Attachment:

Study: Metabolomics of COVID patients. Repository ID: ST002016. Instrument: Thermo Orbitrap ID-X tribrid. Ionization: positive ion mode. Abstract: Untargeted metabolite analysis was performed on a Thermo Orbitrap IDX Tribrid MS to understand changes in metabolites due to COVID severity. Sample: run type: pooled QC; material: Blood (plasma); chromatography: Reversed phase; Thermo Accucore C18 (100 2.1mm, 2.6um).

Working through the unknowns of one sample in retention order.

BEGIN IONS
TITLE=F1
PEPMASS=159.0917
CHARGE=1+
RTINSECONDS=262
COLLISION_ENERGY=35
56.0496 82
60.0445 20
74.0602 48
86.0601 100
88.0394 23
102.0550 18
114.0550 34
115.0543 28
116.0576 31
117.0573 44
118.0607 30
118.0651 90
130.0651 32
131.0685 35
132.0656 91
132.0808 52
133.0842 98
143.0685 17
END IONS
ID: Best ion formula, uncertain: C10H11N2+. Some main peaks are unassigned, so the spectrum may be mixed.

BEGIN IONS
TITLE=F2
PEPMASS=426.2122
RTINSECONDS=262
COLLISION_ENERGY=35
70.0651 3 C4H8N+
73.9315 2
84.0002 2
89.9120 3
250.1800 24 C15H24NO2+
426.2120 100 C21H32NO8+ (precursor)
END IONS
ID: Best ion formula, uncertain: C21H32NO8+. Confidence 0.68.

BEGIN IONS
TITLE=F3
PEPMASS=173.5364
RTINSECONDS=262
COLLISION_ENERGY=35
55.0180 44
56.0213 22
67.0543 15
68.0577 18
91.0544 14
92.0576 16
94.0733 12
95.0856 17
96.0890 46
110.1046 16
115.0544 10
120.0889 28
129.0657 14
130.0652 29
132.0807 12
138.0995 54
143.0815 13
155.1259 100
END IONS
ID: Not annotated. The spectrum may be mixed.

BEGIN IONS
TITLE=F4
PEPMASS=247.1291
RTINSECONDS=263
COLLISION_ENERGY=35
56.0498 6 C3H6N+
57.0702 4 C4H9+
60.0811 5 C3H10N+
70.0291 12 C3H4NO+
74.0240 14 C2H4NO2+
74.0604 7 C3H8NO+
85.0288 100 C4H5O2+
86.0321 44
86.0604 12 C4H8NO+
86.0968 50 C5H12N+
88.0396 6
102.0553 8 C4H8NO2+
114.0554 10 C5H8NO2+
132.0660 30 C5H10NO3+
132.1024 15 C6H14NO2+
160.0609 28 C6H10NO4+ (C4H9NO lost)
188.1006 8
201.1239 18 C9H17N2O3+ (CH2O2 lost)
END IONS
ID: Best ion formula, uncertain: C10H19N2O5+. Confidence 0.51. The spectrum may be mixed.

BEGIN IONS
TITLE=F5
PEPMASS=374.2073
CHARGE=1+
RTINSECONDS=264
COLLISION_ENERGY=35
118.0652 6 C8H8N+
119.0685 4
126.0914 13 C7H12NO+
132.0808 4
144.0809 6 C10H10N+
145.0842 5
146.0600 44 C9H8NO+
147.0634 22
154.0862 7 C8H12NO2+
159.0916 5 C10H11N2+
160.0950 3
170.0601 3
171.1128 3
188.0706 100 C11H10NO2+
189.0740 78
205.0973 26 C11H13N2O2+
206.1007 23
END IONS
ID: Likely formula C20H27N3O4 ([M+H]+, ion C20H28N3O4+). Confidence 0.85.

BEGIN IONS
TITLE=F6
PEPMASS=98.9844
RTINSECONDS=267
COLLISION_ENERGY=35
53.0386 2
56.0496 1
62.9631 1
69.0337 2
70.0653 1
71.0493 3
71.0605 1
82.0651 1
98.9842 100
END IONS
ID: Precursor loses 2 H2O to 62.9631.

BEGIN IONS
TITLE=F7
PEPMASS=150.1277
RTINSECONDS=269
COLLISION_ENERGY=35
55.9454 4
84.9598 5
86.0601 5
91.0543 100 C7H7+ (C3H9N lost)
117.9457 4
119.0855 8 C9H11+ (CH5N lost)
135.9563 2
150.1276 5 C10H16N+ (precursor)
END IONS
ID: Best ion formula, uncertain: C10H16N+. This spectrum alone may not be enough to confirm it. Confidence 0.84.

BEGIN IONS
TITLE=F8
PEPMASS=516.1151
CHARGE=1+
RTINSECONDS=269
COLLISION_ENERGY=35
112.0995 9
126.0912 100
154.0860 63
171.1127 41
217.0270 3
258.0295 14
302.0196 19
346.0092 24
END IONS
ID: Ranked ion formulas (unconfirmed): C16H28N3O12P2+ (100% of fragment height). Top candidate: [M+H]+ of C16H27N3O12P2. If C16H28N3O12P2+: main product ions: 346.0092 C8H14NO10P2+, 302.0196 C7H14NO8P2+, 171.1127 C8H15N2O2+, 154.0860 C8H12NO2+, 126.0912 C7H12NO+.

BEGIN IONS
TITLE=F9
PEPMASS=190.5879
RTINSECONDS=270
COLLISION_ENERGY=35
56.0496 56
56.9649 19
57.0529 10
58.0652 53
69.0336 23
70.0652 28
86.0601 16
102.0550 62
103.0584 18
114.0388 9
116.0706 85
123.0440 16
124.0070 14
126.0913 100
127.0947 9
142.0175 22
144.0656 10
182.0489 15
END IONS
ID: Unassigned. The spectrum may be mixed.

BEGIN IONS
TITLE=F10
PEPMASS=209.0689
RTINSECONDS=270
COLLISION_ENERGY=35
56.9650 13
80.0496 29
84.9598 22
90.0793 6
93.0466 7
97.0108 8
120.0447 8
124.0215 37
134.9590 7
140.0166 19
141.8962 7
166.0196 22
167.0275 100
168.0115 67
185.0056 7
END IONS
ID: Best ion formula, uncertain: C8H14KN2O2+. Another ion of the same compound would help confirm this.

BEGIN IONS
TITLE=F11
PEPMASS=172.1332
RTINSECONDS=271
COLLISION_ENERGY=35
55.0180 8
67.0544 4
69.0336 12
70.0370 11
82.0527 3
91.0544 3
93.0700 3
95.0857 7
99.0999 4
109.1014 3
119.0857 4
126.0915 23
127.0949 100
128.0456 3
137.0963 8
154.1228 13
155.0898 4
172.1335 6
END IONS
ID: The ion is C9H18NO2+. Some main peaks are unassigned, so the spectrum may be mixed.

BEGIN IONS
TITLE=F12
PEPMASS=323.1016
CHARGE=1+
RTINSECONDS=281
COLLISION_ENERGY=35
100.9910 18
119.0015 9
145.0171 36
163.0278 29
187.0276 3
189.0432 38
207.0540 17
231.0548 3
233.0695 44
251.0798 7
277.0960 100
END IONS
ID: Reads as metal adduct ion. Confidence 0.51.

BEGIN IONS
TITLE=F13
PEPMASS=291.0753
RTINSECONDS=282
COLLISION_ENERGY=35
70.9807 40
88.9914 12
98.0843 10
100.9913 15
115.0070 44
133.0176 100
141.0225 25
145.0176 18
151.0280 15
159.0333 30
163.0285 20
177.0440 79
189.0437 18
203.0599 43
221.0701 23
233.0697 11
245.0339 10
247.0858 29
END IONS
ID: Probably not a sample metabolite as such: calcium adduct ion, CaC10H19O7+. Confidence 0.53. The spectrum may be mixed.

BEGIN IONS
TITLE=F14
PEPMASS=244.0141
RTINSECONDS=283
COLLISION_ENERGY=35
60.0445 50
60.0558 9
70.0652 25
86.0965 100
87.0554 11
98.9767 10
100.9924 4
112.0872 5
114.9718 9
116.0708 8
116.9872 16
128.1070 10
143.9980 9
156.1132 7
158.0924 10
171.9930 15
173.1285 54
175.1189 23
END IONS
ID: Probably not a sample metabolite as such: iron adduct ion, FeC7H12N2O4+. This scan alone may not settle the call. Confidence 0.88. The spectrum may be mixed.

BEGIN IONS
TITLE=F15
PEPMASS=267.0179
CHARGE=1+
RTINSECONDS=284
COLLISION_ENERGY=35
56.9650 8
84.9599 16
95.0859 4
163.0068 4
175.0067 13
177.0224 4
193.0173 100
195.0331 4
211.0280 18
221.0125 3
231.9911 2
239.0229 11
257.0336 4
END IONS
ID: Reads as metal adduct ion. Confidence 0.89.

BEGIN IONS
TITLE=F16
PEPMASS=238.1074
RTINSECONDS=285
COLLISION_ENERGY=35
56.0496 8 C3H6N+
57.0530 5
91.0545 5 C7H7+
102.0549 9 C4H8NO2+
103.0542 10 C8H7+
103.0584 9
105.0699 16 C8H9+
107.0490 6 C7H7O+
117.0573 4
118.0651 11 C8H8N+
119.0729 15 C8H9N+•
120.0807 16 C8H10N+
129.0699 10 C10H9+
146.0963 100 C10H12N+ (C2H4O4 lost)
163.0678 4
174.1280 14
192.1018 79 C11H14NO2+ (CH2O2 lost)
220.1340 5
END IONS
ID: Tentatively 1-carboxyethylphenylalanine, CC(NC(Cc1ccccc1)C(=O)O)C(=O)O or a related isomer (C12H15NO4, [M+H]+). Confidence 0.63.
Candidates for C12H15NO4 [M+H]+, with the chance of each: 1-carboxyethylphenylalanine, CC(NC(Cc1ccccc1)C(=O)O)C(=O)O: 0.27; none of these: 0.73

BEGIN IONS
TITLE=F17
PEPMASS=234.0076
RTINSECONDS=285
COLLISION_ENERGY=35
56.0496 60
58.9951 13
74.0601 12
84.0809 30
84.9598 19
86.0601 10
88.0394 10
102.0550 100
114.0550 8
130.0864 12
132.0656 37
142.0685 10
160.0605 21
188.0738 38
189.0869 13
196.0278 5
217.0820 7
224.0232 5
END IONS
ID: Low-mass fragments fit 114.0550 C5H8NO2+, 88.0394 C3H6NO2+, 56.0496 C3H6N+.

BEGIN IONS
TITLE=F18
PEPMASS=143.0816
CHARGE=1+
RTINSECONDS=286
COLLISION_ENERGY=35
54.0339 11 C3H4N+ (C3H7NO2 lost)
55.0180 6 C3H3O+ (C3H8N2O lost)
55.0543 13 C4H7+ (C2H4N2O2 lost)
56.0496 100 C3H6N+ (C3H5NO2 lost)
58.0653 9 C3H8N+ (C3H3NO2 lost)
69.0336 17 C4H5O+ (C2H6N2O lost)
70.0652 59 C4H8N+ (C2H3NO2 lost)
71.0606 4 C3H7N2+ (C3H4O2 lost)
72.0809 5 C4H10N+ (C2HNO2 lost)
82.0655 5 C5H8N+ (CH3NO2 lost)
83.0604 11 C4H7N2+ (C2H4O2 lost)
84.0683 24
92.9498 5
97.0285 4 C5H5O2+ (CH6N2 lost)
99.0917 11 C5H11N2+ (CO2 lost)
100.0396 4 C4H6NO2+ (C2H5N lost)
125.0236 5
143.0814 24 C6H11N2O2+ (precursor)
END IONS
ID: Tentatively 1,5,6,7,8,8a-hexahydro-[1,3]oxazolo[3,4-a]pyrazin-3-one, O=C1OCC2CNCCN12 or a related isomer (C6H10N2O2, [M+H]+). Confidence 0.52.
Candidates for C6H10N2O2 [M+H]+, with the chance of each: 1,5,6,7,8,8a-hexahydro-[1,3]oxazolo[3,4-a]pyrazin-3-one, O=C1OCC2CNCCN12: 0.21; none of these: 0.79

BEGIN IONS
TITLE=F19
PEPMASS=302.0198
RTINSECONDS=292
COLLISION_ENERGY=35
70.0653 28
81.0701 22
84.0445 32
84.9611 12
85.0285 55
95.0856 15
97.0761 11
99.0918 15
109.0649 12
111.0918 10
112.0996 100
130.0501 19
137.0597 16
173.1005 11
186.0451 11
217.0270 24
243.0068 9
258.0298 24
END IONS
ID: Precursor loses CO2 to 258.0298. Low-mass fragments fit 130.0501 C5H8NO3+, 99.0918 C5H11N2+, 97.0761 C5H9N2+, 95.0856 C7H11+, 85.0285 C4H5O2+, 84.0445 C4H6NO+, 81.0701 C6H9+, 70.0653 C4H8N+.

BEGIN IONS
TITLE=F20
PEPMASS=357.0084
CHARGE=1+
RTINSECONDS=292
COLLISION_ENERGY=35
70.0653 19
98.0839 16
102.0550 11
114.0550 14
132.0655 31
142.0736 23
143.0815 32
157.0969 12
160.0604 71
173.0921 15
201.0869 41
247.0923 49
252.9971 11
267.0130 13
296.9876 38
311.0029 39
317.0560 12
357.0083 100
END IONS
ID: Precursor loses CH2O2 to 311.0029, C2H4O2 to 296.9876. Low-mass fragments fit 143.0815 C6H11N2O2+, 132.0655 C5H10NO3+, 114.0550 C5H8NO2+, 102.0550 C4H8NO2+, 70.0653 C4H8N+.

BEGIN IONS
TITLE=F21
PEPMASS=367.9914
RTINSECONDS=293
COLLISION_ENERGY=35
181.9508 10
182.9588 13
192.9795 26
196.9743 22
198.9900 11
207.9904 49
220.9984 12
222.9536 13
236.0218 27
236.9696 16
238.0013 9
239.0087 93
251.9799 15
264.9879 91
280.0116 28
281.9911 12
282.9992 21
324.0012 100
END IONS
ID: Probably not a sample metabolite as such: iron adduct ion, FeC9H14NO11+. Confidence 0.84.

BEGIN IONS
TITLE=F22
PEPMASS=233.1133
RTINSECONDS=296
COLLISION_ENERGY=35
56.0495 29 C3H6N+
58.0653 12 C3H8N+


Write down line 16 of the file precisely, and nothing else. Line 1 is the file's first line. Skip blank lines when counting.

115.0543 28